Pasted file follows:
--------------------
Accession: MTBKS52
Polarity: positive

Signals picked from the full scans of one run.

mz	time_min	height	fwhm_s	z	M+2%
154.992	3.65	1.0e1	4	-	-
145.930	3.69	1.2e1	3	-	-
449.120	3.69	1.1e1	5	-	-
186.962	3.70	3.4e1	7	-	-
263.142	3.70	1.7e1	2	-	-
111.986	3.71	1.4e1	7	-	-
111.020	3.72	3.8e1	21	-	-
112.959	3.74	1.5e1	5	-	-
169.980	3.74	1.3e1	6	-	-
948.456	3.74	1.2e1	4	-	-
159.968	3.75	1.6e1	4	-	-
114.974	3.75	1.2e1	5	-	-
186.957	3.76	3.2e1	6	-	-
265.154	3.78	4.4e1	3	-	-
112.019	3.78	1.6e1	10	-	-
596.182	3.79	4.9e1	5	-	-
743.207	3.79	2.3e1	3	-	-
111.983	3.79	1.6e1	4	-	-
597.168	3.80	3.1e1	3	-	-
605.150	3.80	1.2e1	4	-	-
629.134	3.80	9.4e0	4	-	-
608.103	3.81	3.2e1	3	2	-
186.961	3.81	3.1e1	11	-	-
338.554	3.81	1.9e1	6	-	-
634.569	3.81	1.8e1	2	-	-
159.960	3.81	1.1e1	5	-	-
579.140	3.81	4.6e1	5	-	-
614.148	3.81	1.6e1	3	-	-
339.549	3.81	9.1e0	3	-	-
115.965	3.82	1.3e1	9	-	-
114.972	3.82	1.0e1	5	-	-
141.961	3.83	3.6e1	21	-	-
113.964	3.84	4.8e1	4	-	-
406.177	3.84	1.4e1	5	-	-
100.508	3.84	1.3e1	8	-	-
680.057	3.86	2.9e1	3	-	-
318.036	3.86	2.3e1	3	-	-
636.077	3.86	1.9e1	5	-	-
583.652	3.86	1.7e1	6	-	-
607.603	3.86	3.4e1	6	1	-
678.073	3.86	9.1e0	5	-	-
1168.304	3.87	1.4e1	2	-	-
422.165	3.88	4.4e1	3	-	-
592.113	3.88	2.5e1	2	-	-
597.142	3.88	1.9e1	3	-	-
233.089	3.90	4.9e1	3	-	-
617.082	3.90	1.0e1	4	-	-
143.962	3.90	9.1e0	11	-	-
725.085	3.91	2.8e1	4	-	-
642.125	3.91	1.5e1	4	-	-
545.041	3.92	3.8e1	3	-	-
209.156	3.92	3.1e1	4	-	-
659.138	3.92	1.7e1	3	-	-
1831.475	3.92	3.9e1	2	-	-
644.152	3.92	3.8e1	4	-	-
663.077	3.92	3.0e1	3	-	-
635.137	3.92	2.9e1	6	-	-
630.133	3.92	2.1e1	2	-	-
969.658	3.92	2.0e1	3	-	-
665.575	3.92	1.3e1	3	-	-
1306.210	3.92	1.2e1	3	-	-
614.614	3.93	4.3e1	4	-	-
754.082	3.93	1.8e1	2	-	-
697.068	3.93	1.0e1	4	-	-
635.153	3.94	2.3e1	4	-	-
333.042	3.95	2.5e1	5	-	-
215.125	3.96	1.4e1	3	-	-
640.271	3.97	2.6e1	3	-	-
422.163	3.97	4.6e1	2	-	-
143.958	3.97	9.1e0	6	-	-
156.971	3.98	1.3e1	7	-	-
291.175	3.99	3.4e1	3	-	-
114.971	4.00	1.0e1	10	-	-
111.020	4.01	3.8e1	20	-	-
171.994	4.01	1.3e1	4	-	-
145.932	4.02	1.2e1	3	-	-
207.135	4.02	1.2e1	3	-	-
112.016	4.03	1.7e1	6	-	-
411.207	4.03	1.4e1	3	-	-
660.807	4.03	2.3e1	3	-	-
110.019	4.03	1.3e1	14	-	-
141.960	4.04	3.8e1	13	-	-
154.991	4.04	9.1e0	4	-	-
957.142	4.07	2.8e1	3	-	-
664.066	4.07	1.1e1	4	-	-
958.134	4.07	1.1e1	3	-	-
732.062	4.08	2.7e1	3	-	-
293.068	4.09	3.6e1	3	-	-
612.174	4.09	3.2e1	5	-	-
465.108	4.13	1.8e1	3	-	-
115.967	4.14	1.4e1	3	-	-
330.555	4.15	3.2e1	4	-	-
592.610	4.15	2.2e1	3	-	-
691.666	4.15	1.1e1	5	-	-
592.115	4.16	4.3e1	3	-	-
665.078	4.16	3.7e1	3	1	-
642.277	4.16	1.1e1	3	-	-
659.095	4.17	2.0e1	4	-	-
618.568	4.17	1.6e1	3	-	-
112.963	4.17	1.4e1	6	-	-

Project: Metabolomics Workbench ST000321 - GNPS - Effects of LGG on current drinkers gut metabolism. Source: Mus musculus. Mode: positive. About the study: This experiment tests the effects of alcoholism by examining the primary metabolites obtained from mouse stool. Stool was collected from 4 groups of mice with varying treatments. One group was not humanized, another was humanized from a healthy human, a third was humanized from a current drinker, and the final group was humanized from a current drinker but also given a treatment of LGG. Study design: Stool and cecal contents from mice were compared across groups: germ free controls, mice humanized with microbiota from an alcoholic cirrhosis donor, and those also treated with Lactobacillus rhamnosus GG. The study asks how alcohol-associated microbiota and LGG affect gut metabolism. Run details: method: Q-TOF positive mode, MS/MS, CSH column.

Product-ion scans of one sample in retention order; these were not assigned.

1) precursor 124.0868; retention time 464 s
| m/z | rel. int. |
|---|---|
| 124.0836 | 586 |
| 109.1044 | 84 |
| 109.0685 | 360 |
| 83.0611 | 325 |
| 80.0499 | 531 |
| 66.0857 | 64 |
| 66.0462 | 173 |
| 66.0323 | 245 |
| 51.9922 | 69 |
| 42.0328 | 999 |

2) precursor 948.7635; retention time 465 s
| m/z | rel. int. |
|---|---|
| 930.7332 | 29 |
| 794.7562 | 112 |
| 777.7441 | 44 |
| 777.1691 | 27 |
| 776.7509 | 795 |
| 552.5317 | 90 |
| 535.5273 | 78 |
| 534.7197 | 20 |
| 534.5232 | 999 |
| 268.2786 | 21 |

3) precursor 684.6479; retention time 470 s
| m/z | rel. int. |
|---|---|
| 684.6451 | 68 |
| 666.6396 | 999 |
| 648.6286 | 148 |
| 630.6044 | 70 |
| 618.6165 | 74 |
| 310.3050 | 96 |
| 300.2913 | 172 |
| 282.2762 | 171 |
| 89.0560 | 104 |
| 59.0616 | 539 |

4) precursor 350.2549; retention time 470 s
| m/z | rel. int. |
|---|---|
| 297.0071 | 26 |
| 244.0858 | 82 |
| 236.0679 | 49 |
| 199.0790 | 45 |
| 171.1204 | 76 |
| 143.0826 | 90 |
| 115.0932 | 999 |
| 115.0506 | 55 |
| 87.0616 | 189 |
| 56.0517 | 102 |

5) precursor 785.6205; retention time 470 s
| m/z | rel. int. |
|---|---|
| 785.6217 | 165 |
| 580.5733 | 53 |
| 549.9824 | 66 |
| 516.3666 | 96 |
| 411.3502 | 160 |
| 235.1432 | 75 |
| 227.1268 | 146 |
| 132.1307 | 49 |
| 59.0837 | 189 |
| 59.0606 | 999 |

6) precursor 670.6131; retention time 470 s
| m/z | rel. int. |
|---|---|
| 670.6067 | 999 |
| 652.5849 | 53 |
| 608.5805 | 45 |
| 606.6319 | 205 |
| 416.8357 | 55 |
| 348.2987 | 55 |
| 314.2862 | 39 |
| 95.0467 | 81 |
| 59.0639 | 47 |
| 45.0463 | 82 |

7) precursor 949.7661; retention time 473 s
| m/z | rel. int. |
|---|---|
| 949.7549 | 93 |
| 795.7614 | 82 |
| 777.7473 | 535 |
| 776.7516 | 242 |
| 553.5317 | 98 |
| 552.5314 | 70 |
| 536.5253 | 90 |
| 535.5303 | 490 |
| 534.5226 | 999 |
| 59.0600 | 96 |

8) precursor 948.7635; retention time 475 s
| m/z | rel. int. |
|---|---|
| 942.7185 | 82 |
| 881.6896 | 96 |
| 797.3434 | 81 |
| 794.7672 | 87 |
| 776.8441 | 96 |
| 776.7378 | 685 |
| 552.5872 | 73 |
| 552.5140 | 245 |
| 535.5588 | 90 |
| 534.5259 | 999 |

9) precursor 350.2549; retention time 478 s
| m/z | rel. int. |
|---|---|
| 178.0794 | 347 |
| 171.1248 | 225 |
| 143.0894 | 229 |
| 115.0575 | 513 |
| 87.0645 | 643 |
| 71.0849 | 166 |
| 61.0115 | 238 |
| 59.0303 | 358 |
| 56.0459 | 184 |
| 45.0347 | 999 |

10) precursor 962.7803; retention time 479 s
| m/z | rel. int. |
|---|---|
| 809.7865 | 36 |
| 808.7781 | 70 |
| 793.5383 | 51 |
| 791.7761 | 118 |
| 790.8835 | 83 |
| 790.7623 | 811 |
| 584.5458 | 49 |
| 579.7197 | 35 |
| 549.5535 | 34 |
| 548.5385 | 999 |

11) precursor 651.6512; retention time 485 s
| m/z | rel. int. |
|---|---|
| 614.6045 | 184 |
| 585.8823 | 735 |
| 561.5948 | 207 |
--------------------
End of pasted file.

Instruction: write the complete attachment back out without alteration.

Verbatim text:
Accession: MTBKS52
Polarity: positive

Signals picked from the full scans of one run.

mz	time_min	height	fwhm_s	z	M+2%
154.992	3.65	1.0e1	4	-	-
145.930	3.69	1.2e1	3	-	-
449.120	3.69	1.1e1	5	-	-
186.962	3.70	3.4e1	7	-	-
263.142	3.70	1.7e1	2	-	-
111.986	3.71	1.4e1	7	-	-
111.020	3.72	3.8e1	21	-	-
112.959	3.74	1.5e1	5	-	-
169.980	3.74	1.3e1	6	-	-
948.456	3.74	1.2e1	4	-	-
159.968	3.75	1.6e1	4	-	-
114.974	3.75	1.2e1	5	-	-
186.957	3.76	3.2e1	6	-	-
265.154	3.78	4.4e1	3	-	-
112.019	3.78	1.6e1	10	-	-
596.182	3.79	4.9e1	5	-	-
743.207	3.79	2.3e1	3	-	-
111.983	3.79	1.6e1	4	-	-
597.168	3.80	3.1e1	3	-	-
605.150	3.80	1.2e1	4	-	-
629.134	3.80	9.4e0	4	-	-
608.103	3.81	3.2e1	3	2	-
186.961	3.81	3.1e1	11	-	-
338.554	3.81	1.9e1	6	-	-
634.569	3.81	1.8e1	2	-	-
159.960	3.81	1.1e1	5	-	-
579.140	3.81	4.6e1	5	-	-
614.148	3.81	1.6e1	3	-	-
339.549	3.81	9.1e0	3	-	-
115.965	3.82	1.3e1	9	-	-
114.972	3.82	1.0e1	5	-	-
141.961	3.83	3.6e1	21	-	-
113.964	3.84	4.8e1	4	-	-
406.177	3.84	1.4e1	5	-	-
100.508	3.84	1.3e1	8	-	-
680.057	3.86	2.9e1	3	-	-
318.036	3.86	2.3e1	3	-	-
636.077	3.86	1.9e1	5	-	-
583.652	3.86	1.7e1	6	-	-
607.603	3.86	3.4e1	6	1	-
678.073	3.86	9.1e0	5	-	-
1168.304	3.87	1.4e1	2	-	-
422.165	3.88	4.4e1	3	-	-
592.113	3.88	2.5e1	2	-	-
597.142	3.88	1.9e1	3	-	-
233.089	3.90	4.9e1	3	-	-
617.082	3.90	1.0e1	4	-	-
143.962	3.90	9.1e0	11	-	-
725.085	3.91	2.8e1	4	-	-
642.125	3.91	1.5e1	4	-	-
545.041	3.92	3.8e1	3	-	-
209.156	3.92	3.1e1	4	-	-
659.138	3.92	1.7e1	3	-	-
1831.475	3.92	3.9e1	2	-	-
644.152	3.92	3.8e1	4	-	-
663.077	3.92	3.0e1	3	-	-
635.137	3.92	2.9e1	6	-	-
630.133	3.92	2.1e1	2	-	-
969.658	3.92	2.0e1	3	-	-
665.575	3.92	1.3e1	3	-	-
1306.210	3.92	1.2e1	3	-	-
614.614	3.93	4.3e1	4	-	-
754.082	3.93	1.8e1	2	-	-
697.068	3.93	1.0e1	4	-	-
635.153	3.94	2.3e1	4	-	-
333.042	3.95	2.5e1	5	-	-
215.125	3.96	1.4e1	3	-	-
640.271	3.97	2.6e1	3	-	-
422.163	3.97	4.6e1	2	-	-
143.958	3.97	9.1e0	6	-	-
156.971	3.98	1.3e1	7	-	-
291.175	3.99	3.4e1	3	-	-
114.971	4.00	1.0e1	10	-	-
111.020	4.01	3.8e1	20	-	-
171.994	4.01	1.3e1	4	-	-
145.932	4.02	1.2e1	3	-	-
207.135	4.02	1.2e1	3	-	-
112.016	4.03	1.7e1	6	-	-
411.207	4.03	1.4e1	3	-	-
660.807	4.03	2.3e1	3	-	-
110.019	4.03	1.3e1	14	-	-
141.960	4.04	3.8e1	13	-	-
154.991	4.04	9.1e0	4	-	-
957.142	4.07	2.8e1	3	-	-
664.066	4.07	1.1e1	4	-	-
958.134	4.07	1.1e1	3	-	-
732.062	4.08	2.7e1	3	-	-
293.068	4.09	3.6e1	3	-	-
612.174	4.09	3.2e1	5	-	-
465.108	4.13	1.8e1	3	-	-
115.967	4.14	1.4e1	3	-	-
330.555	4.15	3.2e1	4	-	-
592.610	4.15	2.2e1	3	-	-
691.666	4.15	1.1e1	5	-	-
592.115	4.16	4.3e1	3	-	-
665.078	4.16	3.7e1	3	1	-
642.277	4.16	1.1e1	3	-	-
659.095	4.17	2.0e1	4	-	-
618.568	4.17	1.6e1	3	-	-
112.963	4.17	1.4e1	6	-	-

Project: Metabolomics Workbench ST000321 - GNPS - Effects of LGG on current drinkers gut metabolism. Source: Mus musculus. Mode: positive. About the study: This experiment tests the effects of alcoholism by examining the primary metabolites obtained from mouse stool. Stool was collected from 4 groups of mice with varying treatments. One group was not humanized, another was humanized from a healthy human, a third was humanized from a current drinker, and the final group was humanized from a current drinker but also given a treatment of LGG. Study design: Stool and cecal contents from mice were compared across groups: germ free controls, mice humanized with microbiota from an alcoholic cirrhosis donor, and those also treated with Lactobacillus rhamnosus GG. The study asks how alcohol-associated microbiota and LGG affect gut metabolism. Run details: method: Q-TOF positive mode, MS/MS, CSH column.

Product-ion scans of one sample in retention order; these were not assigned.

1) precursor 124.0868; retention time 464 s
| m/z | rel. int. |
|---|---|
| 124.0836 | 586 |
| 109.1044 | 84 |
| 109.0685 | 360 |
| 83.0611 | 325 |
| 80.0499 | 531 |
| 66.0857 | 64 |
| 66.0462 | 173 |
| 66.0323 | 245 |
| 51.9922 | 69 |
| 42.0328 | 999 |

2) precursor 948.7635; retention time 465 s
| m/z | rel. int. |
|---|---|
| 930.7332 | 29 |
| 794.7562 | 112 |
| 777.7441 | 44 |
| 777.1691 | 27 |
| 776.7509 | 795 |
| 552.5317 | 90 |
| 535.5273 | 78 |
| 534.7197 | 20 |
| 534.5232 | 999 |
| 268.2786 | 21 |

3) precursor 684.6479; retention time 470 s
| m/z | rel. int. |
|---|---|
| 684.6451 | 68 |
| 666.6396 | 999 |
| 648.6286 | 148 |
| 630.6044 | 70 |
| 618.6165 | 74 |
| 310.3050 | 96 |
| 300.2913 | 172 |
| 282.2762 | 171 |
| 89.0560 | 104 |
| 59.0616 | 539 |

4) precursor 350.2549; retention time 470 s
| m/z | rel. int. |
|---|---|
| 297.0071 | 26 |
| 244.0858 | 82 |
| 236.0679 | 49 |
| 199.0790 | 45 |
| 171.1204 | 76 |
| 143.0826 | 90 |
| 115.0932 | 999 |
| 115.0506 | 55 |
| 87.0616 | 189 |
| 56.0517 | 102 |

5) precursor 785.6205; retention time 470 s
| m/z | rel. int. |
|---|---|
| 785.6217 | 165 |
| 580.5733 | 53 |
| 549.9824 | 66 |
| 516.3666 | 96 |
| 411.3502 | 160 |
| 235.1432 | 75 |
| 227.1268 | 146 |
| 132.1307 | 49 |
| 59.0837 | 189 |
| 59.0606 | 999 |

6) precursor 670.6131; retention time 470 s
| m/z | rel. int. |
|---|---|
| 670.6067 | 999 |
| 652.5849 | 53 |
| 608.5805 | 45 |
| 606.6319 | 205 |
| 416.8357 | 55 |
| 348.2987 | 55 |
| 314.2862 | 39 |
| 95.0467 | 81 |
| 59.0639 | 47 |
| 45.0463 | 82 |

7) precursor 949.7661; retention time 473 s
| m/z | rel. int. |
|---|---|
| 949.7549 | 93 |
| 795.7614 | 82 |
| 777.7473 | 535 |
| 776.7516 | 242 |
| 553.5317 | 98 |
| 552.5314 | 70 |
| 536.5253 | 90 |
| 535.5303 | 490 |
| 534.5226 | 999 |
| 59.0600 | 96 |

8) precursor 948.7635; retention time 475 s
| m/z | rel. int. |
|---|---|
| 942.7185 | 82 |
| 881.6896 | 96 |
| 797.3434 | 81 |
| 794.7672 | 87 |
| 776.8441 | 96 |
| 776.7378 | 685 |
| 552.5872 | 73 |
| 552.5140 | 245 |
| 535.5588 | 90 |
| 534.5259 | 999 |

9) precursor 350.2549; retention time 478 s
| m/z | rel. int. |
|---|---|
| 178.0794 | 347 |
| 171.1248 | 225 |
| 143.0894 | 229 |
| 115.0575 | 513 |
| 87.0645 | 643 |
| 71.0849 | 166 |
| 61.0115 | 238 |
| 59.0303 | 358 |
| 56.0459 | 184 |
| 45.0347 | 999 |

10) precursor 962.7803; retention time 479 s
| m/z | rel. int. |
|---|---|
| 809.7865 | 36 |
| 808.7781 | 70 |
| 793.5383 | 51 |
| 791.7761 | 118 |
| 790.8835 | 83 |
| 790.7623 | 811 |
| 584.5458 | 49 |
| 579.7197 | 35 |
| 549.5535 | 34 |
| 548.5385 | 999 |

11) precursor 651.6512; retention time 485 s
| m/z | rel. int. |
|---|---|
| 614.6045 | 184 |
| 585.8823 | 735 |
| 561.5948 | 207 |